When you’re trying to expand your customer base, there’s no reason to stop at geographic boundaries. These days, with the prevalence of high-speed Internet service and low-cost communication services, it’s as easy to connect with a client in Lyons as in Louisiana. There can be strong financial motives for working with international clients, too: If they have a stronger currency, they won’t bat an eyelid at paying your top rates.
However, there can be considerable challenges involved in dealing with foreign clients — here are some tips for getting through the culture clash.
- Pay attention to time zones. Don’t just pick up the phone to call your client in London, or you might wake him up in the middle of a good night’s sleep. Keep track of your customers’ time zones by checking an online tool like the World Clock, which tells you the current time in countries around the world. You’ll likely want to do most of your correspondence via email, but if you need to talk by phone, pre-arrange a time that works for both of you — even if you need to wait until 10 p.m.
- Work out a payment plan in advance. International clients who don’t have a U.S. bank account can’t send you a check without incurring huge processing fees on your end. Instead, come up with standard policies for receiving foreign payments: Your best options may be Paypal transfers or wire transfers; just make sure you know what processing fees are involved, and adjust your pricing accordingly. If you frequently transfer payments to or from a particular country, you may want to set up a foreign currency balance in your bank account so you won’t need to pay currency conversion fees.
- Take extra care when interpreting emails and other communications. Whether or not your client is from an English-speaking country, you’re likely to notice differences in language and local slang. If you’re not certain exactly what your client is telling you or asking for, be sure to ask for further clarification via email, stating what you think the client is saying, and then asking whether your interpretation is correct.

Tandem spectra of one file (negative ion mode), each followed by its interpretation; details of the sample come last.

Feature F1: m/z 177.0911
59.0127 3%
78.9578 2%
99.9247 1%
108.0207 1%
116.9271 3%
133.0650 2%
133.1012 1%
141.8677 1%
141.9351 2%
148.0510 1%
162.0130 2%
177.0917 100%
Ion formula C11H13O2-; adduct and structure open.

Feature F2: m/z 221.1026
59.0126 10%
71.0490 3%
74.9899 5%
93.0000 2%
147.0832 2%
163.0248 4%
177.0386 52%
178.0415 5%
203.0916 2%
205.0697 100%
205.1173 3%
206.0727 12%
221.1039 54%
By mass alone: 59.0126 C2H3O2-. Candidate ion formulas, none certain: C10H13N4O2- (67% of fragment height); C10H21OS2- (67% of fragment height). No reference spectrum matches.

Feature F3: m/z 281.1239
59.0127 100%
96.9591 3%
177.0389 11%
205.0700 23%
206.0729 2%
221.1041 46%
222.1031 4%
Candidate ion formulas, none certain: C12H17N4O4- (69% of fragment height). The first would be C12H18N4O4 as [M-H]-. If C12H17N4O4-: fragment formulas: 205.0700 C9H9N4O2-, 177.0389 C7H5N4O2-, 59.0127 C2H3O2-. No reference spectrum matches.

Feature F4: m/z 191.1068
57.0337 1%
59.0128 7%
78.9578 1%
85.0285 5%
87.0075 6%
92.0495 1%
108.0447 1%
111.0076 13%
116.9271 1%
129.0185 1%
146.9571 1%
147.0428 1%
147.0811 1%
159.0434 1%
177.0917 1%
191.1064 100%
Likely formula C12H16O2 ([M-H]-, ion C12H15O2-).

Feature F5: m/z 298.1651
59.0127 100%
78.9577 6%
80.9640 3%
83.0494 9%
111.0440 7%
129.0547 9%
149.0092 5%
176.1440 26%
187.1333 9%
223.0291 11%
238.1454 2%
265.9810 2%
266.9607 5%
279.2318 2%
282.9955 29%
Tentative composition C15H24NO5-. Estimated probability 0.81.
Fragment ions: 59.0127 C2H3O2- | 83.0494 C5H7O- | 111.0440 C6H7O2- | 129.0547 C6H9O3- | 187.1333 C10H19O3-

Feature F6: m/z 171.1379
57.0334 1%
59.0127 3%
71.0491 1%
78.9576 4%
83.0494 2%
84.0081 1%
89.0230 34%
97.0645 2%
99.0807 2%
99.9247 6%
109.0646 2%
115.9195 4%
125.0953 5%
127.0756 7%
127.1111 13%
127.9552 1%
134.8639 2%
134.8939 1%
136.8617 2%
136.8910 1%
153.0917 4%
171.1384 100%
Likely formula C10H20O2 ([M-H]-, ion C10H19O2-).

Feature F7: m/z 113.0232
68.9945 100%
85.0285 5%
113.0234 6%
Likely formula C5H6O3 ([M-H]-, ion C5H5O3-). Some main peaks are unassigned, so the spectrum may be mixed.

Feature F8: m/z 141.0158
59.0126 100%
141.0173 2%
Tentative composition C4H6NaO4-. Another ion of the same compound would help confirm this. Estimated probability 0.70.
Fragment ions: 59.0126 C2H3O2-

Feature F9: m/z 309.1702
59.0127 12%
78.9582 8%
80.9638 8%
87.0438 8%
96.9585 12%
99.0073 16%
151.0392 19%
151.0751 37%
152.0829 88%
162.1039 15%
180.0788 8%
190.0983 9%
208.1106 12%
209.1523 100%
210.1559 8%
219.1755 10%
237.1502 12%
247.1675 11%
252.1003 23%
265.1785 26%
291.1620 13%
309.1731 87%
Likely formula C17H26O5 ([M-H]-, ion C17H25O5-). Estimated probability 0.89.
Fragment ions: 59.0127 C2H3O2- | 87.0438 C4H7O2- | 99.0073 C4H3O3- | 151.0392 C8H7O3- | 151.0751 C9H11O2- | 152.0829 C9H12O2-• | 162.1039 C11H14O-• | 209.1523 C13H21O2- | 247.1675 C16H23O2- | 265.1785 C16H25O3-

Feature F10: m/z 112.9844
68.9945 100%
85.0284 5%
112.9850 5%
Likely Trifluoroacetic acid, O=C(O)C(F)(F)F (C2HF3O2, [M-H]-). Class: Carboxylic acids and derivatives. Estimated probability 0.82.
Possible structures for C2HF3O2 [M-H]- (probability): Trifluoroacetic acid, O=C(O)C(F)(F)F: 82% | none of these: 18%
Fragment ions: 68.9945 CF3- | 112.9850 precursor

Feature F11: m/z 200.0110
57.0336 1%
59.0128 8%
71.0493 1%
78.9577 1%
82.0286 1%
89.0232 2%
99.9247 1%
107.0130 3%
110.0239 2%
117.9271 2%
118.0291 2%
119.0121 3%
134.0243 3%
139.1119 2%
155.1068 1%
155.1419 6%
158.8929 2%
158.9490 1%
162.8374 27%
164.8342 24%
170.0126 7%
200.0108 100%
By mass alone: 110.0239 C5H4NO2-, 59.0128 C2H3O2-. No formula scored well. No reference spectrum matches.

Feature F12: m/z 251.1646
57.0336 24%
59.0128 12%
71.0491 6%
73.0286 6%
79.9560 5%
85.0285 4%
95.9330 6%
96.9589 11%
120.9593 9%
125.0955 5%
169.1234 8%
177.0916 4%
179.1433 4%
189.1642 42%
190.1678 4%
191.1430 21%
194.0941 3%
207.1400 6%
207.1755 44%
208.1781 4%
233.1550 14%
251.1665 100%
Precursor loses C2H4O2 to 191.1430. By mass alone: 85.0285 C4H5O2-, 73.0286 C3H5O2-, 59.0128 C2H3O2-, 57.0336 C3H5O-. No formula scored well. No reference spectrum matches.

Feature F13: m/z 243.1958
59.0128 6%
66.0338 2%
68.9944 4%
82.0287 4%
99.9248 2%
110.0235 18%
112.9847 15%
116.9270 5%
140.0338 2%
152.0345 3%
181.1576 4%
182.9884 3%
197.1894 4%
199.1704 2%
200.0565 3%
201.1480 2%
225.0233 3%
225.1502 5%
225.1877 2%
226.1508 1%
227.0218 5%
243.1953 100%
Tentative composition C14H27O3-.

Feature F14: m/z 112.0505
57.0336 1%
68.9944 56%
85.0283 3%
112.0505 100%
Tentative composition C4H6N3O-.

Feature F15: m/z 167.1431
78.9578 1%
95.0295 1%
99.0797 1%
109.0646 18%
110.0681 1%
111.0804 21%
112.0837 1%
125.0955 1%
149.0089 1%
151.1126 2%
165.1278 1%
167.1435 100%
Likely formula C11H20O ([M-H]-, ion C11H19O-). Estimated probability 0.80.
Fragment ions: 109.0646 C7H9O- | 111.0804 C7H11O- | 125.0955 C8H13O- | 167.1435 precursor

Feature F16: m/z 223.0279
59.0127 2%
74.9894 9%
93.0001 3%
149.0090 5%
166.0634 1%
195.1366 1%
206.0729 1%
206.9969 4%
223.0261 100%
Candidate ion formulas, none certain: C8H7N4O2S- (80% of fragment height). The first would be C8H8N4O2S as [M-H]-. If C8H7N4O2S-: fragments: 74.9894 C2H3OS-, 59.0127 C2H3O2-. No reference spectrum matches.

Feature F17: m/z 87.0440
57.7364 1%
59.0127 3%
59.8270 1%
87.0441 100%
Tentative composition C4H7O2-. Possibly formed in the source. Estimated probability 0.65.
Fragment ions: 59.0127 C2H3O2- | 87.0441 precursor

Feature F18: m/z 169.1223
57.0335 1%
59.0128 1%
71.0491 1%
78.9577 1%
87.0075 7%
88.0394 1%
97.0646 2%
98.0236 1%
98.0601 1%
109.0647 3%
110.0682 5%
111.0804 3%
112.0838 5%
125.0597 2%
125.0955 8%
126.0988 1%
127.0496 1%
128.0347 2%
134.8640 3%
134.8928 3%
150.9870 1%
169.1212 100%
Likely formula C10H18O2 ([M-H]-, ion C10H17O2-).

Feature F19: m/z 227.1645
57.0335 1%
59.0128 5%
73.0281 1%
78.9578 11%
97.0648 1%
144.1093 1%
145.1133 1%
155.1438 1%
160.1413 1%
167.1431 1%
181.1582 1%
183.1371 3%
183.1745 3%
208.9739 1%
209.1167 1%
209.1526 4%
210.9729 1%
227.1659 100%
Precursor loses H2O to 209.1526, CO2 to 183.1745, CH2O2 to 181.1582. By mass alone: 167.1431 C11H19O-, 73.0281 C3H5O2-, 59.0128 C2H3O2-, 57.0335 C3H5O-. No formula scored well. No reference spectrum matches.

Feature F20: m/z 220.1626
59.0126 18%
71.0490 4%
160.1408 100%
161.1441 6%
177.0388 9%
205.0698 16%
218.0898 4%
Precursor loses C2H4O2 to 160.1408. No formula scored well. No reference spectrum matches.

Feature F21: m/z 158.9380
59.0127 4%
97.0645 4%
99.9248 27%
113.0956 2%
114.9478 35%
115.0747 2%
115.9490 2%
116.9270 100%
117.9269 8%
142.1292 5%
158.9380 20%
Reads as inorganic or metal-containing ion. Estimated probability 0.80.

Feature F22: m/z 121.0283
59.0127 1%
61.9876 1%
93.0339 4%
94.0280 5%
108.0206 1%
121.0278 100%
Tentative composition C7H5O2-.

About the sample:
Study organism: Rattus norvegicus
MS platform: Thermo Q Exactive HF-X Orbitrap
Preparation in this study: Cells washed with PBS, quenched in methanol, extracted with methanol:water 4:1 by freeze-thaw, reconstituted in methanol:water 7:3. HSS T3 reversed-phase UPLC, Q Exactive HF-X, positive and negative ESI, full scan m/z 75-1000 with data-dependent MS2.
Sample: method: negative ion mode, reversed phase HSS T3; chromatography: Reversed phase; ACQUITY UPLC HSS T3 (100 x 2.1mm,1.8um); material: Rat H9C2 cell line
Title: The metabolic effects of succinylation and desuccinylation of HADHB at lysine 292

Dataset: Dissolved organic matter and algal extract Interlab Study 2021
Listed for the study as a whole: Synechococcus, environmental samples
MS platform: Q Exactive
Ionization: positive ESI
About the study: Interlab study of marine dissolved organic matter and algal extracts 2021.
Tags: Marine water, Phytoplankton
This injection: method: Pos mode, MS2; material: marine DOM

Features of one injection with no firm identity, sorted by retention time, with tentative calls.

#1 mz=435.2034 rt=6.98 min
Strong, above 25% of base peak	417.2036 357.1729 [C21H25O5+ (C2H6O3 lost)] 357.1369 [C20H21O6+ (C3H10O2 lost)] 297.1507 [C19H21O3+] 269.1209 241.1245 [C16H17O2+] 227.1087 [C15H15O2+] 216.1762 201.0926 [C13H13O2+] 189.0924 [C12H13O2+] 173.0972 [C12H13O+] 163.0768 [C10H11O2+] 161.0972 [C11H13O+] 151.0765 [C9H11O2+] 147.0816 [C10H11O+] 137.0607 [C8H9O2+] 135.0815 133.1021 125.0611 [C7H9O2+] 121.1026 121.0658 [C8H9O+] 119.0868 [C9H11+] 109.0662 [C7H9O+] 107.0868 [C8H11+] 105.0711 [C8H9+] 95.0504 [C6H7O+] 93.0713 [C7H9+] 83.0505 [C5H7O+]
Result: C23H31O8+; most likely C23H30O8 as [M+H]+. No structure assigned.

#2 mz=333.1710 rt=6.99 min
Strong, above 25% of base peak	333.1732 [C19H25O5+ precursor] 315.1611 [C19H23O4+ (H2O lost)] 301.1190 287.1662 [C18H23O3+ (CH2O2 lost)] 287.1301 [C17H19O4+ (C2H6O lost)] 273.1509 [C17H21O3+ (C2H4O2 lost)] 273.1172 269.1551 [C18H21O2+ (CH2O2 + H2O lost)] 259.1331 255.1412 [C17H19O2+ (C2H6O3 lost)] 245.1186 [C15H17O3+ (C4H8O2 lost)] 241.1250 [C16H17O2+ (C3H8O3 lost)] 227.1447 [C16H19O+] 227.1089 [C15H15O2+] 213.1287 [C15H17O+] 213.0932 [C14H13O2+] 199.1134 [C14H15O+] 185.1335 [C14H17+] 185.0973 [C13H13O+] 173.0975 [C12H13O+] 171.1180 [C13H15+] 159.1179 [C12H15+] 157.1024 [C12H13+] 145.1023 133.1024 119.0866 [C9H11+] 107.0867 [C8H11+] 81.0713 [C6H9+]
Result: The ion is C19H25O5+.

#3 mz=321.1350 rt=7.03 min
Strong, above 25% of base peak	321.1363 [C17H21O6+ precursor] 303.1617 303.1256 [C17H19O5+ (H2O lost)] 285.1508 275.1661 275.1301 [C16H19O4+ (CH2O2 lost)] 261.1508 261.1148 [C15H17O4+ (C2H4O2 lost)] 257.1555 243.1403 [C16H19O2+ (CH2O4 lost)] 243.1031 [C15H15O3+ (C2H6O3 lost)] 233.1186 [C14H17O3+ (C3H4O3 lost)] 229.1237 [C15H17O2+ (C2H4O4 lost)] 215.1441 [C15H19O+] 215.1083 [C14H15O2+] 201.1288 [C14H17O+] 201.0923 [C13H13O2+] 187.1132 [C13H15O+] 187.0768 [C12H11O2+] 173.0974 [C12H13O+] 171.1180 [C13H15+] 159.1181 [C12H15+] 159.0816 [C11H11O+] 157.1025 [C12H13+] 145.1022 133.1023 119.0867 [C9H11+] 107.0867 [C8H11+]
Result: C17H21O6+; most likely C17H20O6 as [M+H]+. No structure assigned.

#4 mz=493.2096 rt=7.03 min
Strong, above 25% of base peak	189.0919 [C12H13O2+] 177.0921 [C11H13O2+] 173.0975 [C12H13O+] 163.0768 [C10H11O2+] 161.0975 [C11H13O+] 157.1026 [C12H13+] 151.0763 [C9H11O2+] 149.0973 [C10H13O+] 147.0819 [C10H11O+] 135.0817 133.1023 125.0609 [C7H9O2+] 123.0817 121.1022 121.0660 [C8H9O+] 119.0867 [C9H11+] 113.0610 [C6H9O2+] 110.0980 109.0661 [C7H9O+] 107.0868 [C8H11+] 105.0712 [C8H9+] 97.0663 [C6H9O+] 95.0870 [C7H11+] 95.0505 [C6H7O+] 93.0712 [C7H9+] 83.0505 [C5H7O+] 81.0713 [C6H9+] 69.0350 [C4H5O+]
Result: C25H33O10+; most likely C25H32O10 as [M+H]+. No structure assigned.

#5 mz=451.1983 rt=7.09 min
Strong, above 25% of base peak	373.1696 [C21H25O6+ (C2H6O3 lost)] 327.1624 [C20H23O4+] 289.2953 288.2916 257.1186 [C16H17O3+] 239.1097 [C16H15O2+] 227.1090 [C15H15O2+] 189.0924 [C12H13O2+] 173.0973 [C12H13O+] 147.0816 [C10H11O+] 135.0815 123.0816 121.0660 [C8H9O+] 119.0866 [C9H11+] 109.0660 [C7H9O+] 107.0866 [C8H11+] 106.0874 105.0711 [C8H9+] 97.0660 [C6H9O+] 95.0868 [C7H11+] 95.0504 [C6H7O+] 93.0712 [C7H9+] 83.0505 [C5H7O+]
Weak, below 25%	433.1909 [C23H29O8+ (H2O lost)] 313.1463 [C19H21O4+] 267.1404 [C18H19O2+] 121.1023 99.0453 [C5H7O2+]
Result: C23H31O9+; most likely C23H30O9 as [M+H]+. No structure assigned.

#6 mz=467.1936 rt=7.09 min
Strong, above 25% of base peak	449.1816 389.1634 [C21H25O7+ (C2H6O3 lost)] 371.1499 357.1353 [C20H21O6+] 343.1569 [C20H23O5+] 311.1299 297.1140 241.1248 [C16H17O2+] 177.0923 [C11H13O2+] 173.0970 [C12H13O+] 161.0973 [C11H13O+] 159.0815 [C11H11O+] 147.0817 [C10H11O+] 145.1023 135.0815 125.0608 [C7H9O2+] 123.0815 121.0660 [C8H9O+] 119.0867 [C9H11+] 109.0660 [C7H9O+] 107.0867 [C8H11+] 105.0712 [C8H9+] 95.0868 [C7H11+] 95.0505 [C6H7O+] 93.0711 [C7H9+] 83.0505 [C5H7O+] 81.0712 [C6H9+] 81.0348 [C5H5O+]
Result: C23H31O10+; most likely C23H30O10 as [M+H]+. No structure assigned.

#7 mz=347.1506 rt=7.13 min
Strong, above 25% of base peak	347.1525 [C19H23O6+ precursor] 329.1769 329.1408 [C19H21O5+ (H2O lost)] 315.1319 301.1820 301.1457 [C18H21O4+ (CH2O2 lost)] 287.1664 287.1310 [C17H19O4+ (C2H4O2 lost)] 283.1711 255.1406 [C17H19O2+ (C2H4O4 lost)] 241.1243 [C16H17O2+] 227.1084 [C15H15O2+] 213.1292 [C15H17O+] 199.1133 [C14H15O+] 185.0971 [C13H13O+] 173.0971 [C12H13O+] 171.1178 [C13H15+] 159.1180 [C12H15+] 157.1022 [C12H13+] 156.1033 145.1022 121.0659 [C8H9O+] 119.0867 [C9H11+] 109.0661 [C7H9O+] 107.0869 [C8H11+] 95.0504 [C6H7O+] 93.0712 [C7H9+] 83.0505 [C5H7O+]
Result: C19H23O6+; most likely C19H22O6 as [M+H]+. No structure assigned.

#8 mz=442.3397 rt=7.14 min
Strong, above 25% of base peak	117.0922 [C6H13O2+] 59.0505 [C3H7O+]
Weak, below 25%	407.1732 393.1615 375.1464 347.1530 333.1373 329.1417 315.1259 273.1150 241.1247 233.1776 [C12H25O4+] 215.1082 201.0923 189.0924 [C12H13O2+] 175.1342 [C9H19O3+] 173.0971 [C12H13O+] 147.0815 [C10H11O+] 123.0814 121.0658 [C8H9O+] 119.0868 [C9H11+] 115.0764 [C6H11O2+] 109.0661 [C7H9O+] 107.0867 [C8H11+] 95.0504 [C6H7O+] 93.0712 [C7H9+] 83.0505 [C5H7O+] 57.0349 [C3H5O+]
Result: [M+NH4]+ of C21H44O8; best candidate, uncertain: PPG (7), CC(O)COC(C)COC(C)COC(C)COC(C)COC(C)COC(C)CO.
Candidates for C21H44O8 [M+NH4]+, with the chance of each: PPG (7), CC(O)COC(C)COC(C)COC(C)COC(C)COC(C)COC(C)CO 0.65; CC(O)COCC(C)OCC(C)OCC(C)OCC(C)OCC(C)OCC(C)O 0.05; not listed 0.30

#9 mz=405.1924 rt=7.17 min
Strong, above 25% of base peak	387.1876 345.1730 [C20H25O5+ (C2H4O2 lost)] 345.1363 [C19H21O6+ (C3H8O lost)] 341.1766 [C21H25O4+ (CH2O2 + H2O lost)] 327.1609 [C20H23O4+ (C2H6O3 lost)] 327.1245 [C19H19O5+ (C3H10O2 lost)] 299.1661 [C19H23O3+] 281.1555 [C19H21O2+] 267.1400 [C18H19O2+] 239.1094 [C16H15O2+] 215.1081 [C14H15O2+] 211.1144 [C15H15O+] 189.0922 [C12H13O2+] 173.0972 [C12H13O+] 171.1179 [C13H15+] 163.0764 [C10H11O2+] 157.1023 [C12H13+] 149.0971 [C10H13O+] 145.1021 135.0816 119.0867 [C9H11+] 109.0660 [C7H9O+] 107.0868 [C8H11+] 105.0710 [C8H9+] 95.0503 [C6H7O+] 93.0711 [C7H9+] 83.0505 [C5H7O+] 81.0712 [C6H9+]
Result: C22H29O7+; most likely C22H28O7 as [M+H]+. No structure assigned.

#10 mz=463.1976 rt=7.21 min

- Specify your currency request. When you quote for a project, be sure to tell your clients specifically what currency you want to be paid in — the client may automatically assume they should pay you in their own local currency otherwise. You may consider asking for U.S. dollars only; however, you could also customize your rates according to your clients’ currency.
- Look out for legal issues. Your standard contract may not be enforceable when it comes to foreign clients. Talk with an attorney before signing a contract with a foreign client so you know you’ll be legally protected if anything goes wrong.
- Pay attention to cultural differences. Before working with an international client, do some research on their local customs and etiquette. You may find that some cultures don’t like to talk about pricing upfront, so you might need to customize the way you discuss your estimate for a project. Likewise, in some countries the “hard sell” is considered a turn-off: In Australia, for example, you’re likely to receive a better reception if you make a self-deprecating introduction than a self-promotional one.
What other tips do you have for dealing with international clients? Share them in the comments.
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